"Whiteness" will be due to light, and the colour of light, which was found in the Sun, Moon, and fire, ranges from orange to light yellow.
Lady Fatima was a human houri
Several narrations describe Lady Fatima (as) as a human houri. Her houri nature in Paradise was a dazzling light ( نورا ساطعا ) - first she was beneath the Throne, and then she resided within a fruit in Paradise - both in the form of a beautiful lady of light.
Paradise is much more than this world
In conclusion, there is much more to look forward to in the next world than conquering a colonial inferiority complex. Muslims have a very complicated relationship with white folks - from lust, to hatred, to jealousy, to emulation - and our relationships with other races are no where near as complex. The first step to overcome something is to realize and understand it. Allah gave us all of our hues so that we may learn about one another, and understand that the Creator of spectrums is beyond all spectrums Himself. If the hoor al-`ayn is simply a pretty white girl, then she would not be a sufficient reward for the believers, since there are plenty of them in this dunya. Paradise is more than a brothel, open bar, and buffet. It's a chance to gain true proximity to Allah, through His Prophet and Ahl al-Bayt, and to gain gnosis. The journey into timelessness starts in this world, and it culminates in the Hereafter.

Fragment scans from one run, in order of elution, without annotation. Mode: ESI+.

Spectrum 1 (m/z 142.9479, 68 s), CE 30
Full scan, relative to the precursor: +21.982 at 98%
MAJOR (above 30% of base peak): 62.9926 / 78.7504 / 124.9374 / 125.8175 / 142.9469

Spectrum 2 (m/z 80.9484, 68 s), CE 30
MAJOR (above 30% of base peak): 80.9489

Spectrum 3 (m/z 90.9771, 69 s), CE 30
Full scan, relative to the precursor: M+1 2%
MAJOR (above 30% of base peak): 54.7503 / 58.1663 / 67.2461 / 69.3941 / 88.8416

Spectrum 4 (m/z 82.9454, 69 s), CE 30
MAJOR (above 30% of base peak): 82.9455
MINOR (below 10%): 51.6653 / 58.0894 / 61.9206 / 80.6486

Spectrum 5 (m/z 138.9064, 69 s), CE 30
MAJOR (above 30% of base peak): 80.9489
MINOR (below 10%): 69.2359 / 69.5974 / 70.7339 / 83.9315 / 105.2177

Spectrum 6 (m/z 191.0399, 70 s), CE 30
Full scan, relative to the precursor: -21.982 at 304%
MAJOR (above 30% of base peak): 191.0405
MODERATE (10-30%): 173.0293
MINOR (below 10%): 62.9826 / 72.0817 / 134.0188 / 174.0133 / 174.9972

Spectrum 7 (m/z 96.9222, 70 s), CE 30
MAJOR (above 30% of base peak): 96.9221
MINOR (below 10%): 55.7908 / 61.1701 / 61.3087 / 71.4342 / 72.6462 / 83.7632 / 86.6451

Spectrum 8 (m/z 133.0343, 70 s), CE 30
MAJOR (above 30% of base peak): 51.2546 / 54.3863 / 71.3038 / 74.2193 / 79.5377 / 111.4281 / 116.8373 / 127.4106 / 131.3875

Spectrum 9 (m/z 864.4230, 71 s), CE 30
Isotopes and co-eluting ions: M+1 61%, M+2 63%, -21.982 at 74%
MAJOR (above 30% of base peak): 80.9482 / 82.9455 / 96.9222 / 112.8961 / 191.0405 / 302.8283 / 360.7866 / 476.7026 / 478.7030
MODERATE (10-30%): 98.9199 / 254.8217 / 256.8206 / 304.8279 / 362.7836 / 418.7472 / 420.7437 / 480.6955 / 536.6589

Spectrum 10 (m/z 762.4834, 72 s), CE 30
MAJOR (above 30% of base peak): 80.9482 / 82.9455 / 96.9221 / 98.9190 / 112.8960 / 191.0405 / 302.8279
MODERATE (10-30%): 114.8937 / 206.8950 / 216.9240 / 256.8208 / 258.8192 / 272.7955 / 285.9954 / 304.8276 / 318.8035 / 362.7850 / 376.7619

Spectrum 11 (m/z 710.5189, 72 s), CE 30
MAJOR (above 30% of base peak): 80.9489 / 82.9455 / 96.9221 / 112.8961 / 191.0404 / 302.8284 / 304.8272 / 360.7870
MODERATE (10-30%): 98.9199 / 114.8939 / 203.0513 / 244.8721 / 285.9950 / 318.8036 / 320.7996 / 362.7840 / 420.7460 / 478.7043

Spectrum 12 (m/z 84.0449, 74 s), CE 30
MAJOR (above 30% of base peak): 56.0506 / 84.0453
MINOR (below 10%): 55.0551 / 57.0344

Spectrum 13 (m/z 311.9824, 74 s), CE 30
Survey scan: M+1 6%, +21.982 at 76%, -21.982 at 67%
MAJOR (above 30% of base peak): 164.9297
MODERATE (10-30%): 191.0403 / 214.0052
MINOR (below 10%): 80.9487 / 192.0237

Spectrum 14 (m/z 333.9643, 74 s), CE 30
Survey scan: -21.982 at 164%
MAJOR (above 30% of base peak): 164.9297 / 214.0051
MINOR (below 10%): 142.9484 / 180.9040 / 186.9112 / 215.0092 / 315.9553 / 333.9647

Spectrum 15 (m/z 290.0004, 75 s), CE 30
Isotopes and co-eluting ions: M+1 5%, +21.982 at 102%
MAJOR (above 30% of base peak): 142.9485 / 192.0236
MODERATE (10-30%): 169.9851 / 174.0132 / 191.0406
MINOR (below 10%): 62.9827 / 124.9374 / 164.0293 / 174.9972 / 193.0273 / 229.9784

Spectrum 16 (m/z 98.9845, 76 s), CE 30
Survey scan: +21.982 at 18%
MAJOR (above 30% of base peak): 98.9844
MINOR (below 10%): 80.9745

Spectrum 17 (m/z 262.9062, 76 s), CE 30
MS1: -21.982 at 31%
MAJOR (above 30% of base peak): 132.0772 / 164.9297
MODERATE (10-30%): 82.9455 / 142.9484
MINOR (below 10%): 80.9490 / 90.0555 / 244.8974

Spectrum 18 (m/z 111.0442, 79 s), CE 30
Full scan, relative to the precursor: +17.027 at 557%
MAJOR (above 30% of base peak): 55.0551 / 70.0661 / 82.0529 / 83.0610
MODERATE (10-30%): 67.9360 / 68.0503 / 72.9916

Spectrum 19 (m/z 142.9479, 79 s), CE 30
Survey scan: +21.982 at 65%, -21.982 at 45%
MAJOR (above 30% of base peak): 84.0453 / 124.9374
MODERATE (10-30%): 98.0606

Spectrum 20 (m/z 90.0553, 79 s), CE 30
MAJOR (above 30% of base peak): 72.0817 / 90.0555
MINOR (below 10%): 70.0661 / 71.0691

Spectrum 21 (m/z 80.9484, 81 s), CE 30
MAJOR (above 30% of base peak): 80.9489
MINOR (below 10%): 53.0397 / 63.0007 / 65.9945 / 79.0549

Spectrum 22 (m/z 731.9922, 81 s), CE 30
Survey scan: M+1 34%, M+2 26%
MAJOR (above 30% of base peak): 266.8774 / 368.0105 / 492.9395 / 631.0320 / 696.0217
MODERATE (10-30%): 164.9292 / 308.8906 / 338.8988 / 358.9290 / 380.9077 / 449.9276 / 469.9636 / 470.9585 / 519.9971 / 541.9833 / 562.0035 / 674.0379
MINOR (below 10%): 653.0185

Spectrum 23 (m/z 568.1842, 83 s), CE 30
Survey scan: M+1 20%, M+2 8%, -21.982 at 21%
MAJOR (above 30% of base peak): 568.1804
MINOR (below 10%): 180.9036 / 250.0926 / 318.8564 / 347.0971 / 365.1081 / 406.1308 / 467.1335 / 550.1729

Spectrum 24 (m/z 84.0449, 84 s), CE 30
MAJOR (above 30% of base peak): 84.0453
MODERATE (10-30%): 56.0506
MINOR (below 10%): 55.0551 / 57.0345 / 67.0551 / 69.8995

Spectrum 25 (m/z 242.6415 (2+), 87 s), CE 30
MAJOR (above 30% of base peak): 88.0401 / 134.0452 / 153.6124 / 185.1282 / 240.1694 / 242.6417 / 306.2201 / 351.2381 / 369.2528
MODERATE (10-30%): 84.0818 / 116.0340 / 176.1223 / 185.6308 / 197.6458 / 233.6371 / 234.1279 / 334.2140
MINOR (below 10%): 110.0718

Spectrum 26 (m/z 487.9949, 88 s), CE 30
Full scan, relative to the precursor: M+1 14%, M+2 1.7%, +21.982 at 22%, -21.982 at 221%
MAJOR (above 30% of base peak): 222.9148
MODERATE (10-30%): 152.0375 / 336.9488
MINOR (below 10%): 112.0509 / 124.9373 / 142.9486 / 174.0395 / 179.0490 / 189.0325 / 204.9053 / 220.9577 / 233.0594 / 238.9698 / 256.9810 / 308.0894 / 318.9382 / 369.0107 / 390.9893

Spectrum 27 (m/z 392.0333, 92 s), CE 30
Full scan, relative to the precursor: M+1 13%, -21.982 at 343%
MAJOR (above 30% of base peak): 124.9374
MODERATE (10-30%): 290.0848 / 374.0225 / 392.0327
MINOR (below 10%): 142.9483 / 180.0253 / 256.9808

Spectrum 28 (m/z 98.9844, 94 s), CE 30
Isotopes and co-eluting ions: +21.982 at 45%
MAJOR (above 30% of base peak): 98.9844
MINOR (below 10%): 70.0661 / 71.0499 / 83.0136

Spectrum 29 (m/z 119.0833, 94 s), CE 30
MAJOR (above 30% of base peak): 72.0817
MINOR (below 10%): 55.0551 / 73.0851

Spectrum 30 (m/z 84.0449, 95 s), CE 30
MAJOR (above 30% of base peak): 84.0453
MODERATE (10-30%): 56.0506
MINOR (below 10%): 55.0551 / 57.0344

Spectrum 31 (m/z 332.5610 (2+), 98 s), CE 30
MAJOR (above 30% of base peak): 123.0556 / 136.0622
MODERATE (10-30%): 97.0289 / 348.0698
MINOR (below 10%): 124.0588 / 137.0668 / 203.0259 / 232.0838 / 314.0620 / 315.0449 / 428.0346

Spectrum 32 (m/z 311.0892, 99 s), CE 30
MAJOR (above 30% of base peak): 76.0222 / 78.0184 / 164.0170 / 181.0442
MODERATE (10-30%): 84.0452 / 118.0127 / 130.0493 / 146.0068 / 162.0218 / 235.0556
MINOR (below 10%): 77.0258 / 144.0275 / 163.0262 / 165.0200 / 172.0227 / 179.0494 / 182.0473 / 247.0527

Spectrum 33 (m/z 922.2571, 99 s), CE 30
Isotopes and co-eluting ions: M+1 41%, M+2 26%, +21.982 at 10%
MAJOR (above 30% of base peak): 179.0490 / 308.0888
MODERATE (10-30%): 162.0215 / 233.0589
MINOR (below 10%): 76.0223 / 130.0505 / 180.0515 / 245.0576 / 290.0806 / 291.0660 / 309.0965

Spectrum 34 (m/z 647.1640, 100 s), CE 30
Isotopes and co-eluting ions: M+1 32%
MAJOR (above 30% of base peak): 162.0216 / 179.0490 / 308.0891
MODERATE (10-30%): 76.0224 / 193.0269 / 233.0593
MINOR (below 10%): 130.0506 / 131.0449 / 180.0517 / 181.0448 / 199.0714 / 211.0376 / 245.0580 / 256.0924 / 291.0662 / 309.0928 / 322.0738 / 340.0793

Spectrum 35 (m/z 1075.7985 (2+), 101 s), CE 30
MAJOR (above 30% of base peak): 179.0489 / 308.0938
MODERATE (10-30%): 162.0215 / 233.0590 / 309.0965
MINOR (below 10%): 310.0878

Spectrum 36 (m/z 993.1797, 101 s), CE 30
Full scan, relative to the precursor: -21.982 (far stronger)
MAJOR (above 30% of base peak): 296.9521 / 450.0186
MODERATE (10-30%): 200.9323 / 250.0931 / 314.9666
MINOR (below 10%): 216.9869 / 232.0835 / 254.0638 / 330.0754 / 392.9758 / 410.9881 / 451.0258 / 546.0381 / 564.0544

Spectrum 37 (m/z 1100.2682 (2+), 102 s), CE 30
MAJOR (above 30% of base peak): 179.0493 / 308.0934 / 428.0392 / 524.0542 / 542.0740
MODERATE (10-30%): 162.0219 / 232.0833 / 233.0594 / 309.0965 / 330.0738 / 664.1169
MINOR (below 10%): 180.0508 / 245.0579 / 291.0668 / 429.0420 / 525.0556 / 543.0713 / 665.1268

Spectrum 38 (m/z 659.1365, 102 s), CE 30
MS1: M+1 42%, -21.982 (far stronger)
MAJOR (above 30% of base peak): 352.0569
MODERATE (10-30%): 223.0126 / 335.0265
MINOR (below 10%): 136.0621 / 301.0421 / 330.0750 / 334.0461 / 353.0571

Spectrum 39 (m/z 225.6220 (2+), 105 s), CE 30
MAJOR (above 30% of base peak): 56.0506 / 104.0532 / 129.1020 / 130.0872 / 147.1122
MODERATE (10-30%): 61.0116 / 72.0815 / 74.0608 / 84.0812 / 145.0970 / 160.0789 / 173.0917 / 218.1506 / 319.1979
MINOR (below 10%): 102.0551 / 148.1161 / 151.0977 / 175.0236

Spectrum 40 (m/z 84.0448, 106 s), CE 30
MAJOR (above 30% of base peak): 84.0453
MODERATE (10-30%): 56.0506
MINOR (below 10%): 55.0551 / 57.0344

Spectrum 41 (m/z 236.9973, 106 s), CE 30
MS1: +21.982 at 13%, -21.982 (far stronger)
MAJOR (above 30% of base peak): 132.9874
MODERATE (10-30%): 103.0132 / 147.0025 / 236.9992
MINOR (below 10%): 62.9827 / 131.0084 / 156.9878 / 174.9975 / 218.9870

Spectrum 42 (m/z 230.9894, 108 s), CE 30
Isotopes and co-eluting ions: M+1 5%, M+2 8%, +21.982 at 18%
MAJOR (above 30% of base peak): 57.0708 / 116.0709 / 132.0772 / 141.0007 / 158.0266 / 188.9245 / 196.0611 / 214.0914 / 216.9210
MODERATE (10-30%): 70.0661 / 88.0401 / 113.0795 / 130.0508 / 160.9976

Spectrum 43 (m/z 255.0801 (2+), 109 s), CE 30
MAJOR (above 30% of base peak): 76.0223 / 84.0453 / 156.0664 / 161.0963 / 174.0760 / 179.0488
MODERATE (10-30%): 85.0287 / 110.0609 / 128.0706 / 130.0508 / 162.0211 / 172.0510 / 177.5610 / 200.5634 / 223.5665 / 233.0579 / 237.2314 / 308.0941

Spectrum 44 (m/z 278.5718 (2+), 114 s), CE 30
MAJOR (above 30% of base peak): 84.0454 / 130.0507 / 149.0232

guest050817 reacted to Islamic Salvation for a blog entry, A Hadith 'Banning' Foreclosure?
The modern economic system and the immoral capitalism that it can engender have given rise to preposterous inequality, greed-based wars and rampant poverty.